This year was different. By all measures, Broadway should be feeling pretty good about the 2009 Tony Awards ceremony. First of all, the ratings: they were up. It was the highest-rated Tony Awards in three years, according to Nielsen preliminary ratings. The 63rd Annual Tony Awards were viewed by 7.45 million people, a 19 percent increase from the previous season. Now, that's still not a huge viewership, but a double-digit increase is nothing to sneeze it. And it's a damned sight better than a decrease.
Some credit the jump partly to new host Neil Patrick Harris. That's the second piece of good news. Most critics rated him a success: breezy, witty, youthful, and sporting a very shiny suit. And his surprise song at the end — in which he (Billy Crystal like) paid gently mocking tribute to the evening's winners through new lyrics set to a medley "Tonight" and "Luck Be a Lady" — was called a highlight of the broadcast. (A video of it was among the most popular clips on YouTube this week.) If the Tony people haven't already signed him up for next year, they're foolish. The Tonys could benefit from a long-run, identifiable host; someone the public gets accustomed to as the face of the ceremony, the way Bob Hope and Johnny Carson and Billy Crystal were at various times for the Oscars. It does no lasting good chasing after the latest flavor (Hugh Jackman, Will Ferrell) every year, when there's no chance they'll be back to help out the next season. The show needs an anchor and Harris seems to actually care about the theatre, and care about doing a good job.
Even the bad news this year was good news in a way. Bret Michaels, the lead singer of the old warhorse 1980s heavy metal band, Poison, performed with the cast of the Tony-nominated Best Musical Rock of Ages. But he got clocked by a moving piece of scenery at the end of the number, resulting in a broken nose and stitches. This led to a lot of back and forth between the Tony publicists and Michaels' publicist as to who was to blame for the mishap. But if the Tony people are smart, they'll know that all this adverse publicity is just keeping the Tony Awards in the news a lot longer than would normally be the case. And Michaels would be wise to understand that this is the most publicity he's enjoyed in a decade. Enjoy it.
Oh, the winners. Right. Well, it was as expected: Best Play, God of Carnage; Best Musical, Billy Elliot; Best Revival of a Play, The Norman Conquests; Best Revival of a Musical, Hair. Among the mild surprises, director Matthew Warchus won not for Conquests, but Carnage. And Tom Kitt and Brian Yorkey of Next to Normal won for Best Score.
A few producers saw the writing on the wall. Two shows which came away empty handed — Neil LaButes Reasons To Be Pretty (also known as reasons to be pretty) and the revival of Guys and Dolls — announced they would close on June 14. Joe Turner's Come and Gone and Exit the King also close on June 14, sticking to their originally announced end date. ***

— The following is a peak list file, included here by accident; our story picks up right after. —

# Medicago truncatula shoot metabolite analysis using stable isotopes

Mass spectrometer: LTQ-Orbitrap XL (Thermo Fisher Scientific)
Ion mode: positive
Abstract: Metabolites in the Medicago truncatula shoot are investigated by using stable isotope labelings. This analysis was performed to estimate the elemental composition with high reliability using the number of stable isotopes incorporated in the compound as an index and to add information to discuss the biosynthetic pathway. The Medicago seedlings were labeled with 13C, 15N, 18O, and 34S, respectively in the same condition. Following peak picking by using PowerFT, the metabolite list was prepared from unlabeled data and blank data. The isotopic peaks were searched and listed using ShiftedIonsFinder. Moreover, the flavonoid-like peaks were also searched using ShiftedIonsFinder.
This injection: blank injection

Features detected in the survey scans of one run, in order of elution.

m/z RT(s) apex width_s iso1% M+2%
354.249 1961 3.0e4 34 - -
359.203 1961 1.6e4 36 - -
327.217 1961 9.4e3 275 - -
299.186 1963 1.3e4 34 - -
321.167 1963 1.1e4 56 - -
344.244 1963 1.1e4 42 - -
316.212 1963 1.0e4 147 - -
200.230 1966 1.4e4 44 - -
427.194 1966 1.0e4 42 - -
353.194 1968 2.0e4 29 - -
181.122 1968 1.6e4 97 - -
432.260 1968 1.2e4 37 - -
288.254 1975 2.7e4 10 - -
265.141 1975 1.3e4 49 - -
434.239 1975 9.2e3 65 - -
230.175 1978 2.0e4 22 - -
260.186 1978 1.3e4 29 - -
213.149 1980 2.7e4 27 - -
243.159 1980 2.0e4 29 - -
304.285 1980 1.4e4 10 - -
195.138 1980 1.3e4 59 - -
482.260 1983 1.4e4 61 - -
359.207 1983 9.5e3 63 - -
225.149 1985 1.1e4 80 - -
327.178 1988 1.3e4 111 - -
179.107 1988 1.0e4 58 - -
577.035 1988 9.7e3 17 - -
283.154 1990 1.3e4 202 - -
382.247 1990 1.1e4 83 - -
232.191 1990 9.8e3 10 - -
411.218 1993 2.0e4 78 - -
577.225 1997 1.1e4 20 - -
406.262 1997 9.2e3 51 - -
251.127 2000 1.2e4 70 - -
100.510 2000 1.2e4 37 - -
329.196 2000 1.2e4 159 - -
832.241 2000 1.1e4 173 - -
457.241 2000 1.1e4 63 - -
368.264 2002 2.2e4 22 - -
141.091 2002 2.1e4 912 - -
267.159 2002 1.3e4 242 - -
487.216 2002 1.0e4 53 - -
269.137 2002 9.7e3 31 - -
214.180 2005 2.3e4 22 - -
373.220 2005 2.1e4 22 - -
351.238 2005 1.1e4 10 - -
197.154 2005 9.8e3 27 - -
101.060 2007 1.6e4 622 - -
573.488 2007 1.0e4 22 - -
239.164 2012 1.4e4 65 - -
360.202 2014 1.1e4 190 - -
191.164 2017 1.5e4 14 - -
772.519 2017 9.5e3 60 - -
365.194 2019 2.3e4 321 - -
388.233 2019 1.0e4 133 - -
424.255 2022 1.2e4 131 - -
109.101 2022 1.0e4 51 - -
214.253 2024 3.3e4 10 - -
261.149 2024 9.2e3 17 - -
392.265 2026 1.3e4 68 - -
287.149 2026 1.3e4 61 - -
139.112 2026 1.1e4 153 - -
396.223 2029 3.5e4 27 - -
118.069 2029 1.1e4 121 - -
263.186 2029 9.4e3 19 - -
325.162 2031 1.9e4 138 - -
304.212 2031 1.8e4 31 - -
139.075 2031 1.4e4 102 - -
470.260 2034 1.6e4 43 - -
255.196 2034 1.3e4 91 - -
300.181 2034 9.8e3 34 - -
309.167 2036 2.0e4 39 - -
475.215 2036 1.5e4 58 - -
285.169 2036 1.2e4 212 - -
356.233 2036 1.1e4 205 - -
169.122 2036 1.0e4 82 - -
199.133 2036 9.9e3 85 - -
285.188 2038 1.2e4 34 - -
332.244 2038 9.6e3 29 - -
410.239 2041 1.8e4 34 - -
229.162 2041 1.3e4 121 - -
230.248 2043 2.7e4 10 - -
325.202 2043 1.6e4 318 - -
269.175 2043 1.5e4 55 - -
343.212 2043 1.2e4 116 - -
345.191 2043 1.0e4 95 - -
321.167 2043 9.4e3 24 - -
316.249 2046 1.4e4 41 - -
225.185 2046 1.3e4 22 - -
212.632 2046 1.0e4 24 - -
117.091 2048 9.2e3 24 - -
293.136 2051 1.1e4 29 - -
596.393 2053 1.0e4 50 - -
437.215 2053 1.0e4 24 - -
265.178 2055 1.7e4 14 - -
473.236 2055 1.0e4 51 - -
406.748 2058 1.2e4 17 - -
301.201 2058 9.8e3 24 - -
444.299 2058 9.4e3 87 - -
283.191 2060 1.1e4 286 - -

Fela! — the acclaimed musical based on the life of groundbreaking African composer and activist Fela Anikulapo Kuti that played a limited engagement in fall 2008 at Off-Broadway's 37 Arts — will begin previews at Broadway's Eugene O'Neill Theatre Oct. 19.
Bill T. Jones, who won a 2007 Tony Award for his Spring Awakening choreography, directed and choreographed Fela, which played its final performance at 37 Arts Oct. 5, 2008. Jones will repeat his duties on Broadway.
Sahr Ngaujah, who starred in the title role Off-Broadway, will again star on Broadway. Antibalas and other members of the NYC Afrobeat community, under the direction of Aaron Johnson, will perform Kuti's music live onstage.
The show had been heavily championed by some members of the press since its OB debut.
This week, New York City Council approved a plan by developers David and Jed Walentas to erect a large housing complex near the foot of the Brooklyn Bridge, in the Brooklyn neighborhood of Dumbo. The development had engendered widespread opposition among Dumbo residents, community activists and celebrities such as author David McCullough and documentary filmmaker Ken Burns, who maintain that the building will obscure historic views of the bridge enjoyed by New Yorkers for more than a century.
The development will also have a specific effect on the theatre world. St. Ann's Warehouse, the Dumbo performance space which has become a respected center for avant garde theatre from New York and around the world, has resided at the land earmarked for the complex since 2001. (The company had originally planned only a nine-month stay at the former spice-milling factory.) It will now have to find a new home.
St. Ann's is working with developers David and Jed Walentas to find a suitable home for the company, which has two more seasons at Water Street before it must vacate. The company is considering performance spaces ranging from 12,000-14,000 square feet in Dumbo, Brooklyn Bridge Park and Vinegar Hill. Manhattan is also not out of the question.